The Orionids is an average shower producing up to 20 meteors per hour at its peak. It is produced by dust grains left behind by comet Halley, which has been known and observed since ancient times. The shower runs annually from October 2 to November 7. It peaks this year on the night of October 21 and the morning of October 22. The second quarter moon will block some of the fainter meteors this year, but the Orionids tend to be fairly bright so it could still be a good show. Best viewing will be from a dark location after midnight. Meteors will radiate from the constellation Orion, but can appear anywhere in the sky.
see http://cantonbecker.com/retrograde for details…
Our meetings on the second Sunday of the Month, The events are normally held evening at 7:00 pm in Research Hall Room 163 on the campus of George Mason University.
Our meetings web page, has directions and additional details.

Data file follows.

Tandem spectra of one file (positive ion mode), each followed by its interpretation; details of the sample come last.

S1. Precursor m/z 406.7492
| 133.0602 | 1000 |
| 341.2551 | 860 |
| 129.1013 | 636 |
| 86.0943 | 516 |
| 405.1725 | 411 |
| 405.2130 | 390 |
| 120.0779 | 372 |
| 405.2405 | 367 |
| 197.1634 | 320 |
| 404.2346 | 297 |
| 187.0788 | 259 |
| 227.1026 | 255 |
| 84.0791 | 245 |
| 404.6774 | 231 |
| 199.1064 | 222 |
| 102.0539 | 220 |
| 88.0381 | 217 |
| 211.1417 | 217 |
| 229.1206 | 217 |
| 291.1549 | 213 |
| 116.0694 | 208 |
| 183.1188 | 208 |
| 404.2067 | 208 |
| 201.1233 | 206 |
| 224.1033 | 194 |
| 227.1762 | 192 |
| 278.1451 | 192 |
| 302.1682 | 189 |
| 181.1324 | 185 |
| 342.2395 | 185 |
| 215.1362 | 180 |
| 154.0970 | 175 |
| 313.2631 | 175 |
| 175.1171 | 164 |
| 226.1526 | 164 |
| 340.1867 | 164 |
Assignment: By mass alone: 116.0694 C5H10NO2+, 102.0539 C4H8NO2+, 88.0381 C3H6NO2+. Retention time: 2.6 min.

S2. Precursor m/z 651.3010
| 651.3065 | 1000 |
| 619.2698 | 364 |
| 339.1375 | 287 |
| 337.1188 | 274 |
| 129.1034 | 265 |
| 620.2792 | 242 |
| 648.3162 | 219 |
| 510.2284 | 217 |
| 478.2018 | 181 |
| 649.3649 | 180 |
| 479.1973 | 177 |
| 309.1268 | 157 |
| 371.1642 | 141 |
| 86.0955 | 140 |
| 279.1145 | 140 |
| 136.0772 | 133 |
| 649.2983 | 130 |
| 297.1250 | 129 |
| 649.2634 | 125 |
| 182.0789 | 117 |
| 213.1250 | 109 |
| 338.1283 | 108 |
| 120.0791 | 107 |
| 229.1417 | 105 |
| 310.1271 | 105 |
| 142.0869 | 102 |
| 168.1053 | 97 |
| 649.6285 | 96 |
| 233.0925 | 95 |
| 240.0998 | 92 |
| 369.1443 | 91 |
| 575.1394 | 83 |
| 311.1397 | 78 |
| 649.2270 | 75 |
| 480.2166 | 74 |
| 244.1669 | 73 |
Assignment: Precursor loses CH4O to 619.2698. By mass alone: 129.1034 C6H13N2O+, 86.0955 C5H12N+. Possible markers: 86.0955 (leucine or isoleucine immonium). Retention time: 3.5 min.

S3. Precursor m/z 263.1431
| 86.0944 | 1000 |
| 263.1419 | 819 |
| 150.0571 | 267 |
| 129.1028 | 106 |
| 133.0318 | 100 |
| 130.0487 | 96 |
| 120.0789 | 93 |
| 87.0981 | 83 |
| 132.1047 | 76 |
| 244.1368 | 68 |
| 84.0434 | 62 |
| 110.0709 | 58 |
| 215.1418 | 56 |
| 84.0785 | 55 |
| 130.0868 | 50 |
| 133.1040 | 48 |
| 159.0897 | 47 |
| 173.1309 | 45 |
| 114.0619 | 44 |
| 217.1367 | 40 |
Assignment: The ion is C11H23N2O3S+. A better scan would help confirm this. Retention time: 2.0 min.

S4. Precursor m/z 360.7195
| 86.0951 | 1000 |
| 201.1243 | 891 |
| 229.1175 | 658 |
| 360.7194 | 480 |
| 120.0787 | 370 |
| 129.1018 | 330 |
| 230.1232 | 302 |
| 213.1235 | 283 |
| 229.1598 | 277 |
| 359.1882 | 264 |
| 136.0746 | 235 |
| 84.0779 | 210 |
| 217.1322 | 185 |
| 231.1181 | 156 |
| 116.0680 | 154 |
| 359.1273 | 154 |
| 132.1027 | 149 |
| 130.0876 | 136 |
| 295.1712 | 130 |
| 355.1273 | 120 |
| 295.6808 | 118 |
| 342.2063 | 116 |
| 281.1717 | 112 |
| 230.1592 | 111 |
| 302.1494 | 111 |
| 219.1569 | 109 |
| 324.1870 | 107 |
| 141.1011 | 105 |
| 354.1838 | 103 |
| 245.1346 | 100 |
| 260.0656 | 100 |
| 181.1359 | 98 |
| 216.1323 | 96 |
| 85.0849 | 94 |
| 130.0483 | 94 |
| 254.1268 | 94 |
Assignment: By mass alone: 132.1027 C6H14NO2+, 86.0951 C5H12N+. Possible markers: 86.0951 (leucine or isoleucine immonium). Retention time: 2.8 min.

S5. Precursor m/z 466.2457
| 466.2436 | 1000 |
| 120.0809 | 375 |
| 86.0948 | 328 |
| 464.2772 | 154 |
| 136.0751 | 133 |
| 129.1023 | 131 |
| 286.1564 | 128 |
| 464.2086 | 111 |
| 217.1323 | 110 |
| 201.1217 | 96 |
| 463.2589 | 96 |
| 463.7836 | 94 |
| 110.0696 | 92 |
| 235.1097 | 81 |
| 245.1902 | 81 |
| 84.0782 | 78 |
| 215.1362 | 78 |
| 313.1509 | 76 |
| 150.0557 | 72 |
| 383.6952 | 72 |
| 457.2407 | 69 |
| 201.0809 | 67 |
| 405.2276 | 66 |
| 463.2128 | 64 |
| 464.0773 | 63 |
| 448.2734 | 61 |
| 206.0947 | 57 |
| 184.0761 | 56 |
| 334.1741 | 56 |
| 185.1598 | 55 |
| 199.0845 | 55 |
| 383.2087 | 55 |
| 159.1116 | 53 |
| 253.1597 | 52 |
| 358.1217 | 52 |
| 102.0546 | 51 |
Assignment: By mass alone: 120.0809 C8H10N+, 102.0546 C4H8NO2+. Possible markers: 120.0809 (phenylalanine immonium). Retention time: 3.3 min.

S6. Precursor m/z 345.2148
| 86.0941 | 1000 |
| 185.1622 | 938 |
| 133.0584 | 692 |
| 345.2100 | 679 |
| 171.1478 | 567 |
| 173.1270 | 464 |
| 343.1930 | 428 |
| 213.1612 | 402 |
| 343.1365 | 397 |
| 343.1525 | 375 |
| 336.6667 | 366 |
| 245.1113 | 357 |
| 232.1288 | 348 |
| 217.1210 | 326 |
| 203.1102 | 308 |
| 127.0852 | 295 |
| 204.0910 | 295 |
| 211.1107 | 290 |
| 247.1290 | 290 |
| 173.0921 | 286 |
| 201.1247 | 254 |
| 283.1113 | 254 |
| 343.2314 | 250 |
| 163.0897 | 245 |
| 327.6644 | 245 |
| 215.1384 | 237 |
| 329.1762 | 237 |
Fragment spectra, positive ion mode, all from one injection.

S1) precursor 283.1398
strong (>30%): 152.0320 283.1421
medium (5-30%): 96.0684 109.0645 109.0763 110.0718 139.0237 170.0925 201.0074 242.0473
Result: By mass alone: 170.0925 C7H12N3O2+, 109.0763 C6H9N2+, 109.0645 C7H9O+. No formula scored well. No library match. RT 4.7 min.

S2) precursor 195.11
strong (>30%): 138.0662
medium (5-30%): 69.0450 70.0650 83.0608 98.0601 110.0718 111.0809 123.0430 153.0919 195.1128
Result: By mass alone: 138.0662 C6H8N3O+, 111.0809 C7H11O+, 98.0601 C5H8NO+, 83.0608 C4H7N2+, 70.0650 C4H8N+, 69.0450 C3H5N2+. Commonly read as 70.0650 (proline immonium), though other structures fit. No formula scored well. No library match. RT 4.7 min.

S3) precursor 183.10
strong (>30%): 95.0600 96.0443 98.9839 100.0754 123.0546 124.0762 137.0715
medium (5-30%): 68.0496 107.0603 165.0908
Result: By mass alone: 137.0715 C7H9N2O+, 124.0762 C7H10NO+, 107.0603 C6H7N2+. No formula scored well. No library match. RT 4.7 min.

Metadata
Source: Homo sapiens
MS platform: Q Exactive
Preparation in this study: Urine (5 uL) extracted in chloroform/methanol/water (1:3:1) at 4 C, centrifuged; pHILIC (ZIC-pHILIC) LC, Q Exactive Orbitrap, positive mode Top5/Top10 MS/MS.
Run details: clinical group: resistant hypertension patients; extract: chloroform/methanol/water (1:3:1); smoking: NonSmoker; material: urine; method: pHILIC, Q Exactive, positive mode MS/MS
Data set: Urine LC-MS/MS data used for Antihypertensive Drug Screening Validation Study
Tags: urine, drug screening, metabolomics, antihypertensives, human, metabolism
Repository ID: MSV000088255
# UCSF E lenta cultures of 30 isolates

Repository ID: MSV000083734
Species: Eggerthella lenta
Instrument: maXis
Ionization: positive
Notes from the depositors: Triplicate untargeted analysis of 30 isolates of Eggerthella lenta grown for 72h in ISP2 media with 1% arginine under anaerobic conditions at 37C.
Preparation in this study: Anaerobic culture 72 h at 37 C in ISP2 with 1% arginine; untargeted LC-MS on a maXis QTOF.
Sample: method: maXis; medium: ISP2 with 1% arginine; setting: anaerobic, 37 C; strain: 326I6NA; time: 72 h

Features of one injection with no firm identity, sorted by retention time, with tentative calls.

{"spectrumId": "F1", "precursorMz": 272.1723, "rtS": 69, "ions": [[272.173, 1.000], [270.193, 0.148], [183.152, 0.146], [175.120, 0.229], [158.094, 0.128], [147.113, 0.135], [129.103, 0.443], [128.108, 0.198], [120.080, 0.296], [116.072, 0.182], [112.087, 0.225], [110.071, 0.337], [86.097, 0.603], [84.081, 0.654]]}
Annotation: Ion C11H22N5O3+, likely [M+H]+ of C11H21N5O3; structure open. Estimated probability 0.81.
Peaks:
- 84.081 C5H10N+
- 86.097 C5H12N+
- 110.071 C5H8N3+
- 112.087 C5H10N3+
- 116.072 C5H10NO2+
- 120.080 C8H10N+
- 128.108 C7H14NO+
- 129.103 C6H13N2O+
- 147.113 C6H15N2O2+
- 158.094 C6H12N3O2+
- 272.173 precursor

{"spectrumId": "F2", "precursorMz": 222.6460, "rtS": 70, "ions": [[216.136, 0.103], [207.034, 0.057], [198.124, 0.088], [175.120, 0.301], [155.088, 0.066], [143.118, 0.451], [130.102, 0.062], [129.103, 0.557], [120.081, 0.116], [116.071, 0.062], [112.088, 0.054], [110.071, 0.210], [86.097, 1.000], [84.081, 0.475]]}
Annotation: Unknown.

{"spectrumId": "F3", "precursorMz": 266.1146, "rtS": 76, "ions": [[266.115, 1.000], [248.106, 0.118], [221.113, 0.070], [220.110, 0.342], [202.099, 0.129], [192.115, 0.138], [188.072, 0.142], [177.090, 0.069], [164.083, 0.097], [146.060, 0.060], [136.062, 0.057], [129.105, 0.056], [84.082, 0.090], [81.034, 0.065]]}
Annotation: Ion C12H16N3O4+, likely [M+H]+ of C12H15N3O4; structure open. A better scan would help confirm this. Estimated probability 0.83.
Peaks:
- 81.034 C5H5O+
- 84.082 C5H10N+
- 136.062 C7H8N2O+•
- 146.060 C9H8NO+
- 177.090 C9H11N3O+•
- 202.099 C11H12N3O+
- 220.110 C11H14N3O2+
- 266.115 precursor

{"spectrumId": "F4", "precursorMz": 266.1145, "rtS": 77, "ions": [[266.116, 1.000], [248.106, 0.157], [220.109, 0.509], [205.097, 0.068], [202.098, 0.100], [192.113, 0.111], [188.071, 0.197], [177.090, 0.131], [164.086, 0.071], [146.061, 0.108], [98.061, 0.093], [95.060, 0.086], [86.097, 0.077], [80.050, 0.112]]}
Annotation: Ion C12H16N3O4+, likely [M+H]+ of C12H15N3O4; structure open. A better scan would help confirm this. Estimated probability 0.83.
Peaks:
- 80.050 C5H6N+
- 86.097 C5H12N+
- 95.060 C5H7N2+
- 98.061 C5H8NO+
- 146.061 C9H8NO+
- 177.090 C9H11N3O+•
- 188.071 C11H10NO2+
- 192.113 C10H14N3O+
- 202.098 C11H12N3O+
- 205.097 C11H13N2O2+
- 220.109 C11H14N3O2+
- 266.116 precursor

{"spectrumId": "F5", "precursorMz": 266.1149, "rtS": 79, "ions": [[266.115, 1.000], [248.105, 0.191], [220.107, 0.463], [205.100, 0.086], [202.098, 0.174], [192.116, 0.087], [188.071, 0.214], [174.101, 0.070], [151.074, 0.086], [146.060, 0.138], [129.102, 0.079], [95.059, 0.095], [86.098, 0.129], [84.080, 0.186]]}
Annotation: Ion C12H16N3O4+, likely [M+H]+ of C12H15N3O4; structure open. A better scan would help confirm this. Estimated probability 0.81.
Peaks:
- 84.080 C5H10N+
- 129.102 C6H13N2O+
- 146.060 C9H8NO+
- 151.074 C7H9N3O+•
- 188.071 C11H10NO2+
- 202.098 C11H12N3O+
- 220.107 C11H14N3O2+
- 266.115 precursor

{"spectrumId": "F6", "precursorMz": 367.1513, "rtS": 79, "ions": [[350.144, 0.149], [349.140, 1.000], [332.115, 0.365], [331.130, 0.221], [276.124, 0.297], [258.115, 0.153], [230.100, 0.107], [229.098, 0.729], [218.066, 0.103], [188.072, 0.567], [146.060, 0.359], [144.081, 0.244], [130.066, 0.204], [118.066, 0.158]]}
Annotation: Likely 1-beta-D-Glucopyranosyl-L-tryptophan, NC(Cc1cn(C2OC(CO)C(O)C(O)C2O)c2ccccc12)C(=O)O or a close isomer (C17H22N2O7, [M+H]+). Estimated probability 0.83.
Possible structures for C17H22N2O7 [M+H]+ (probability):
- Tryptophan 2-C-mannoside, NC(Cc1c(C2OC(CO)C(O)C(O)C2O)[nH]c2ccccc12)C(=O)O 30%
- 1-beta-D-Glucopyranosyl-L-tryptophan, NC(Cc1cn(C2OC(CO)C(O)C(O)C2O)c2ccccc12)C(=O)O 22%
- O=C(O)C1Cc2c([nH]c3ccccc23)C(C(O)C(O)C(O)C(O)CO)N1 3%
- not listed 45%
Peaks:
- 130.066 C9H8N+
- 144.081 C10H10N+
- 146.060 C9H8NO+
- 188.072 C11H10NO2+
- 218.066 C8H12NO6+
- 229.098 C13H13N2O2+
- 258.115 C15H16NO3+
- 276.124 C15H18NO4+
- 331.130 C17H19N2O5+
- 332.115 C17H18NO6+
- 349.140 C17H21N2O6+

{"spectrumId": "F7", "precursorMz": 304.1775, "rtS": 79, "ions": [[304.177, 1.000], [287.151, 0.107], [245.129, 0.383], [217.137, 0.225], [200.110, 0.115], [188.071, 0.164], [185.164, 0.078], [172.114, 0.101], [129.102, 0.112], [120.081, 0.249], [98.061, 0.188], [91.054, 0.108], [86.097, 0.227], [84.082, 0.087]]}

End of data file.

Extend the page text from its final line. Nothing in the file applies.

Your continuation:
We look forward to seeing you on Sunday evenings!
A superstar event for 2019: Elusive Mercury, one of the most difficult planets to view, will be out in broad daylight—literally! Look through a telescope equipped with a suitable solar filter and you’ll be able to view tiny Mercury transit across the surface of the Sun. This rare celestial event will be visible throughout much of the world, but observers along the eastern coasts of the Americas will get the best view.
This shower coincides with the full moon, so that pretty much blows your chances of seeing much… But Keep your fingers crossed! Every now and then the Taurid meteor shower — normally modest — produces spectacular fireballs visible even in bright moonlight. Last year it caused a rash of UFO reports.
Most recently this happened in 2008. Since the meteor stream is rather spread out in space, Earth takes several weeks to pass through it, causing an extended period of meteor activity, compared with the much smaller periods of activity in other showers. The Taurids are also made up of weightier material, pebbles instead of dust grains.
Best viewing will be just after midnight from a dark location far away from city lights. Meteors will radiate from the constellation Taurus, but can appear anywhere in the sky.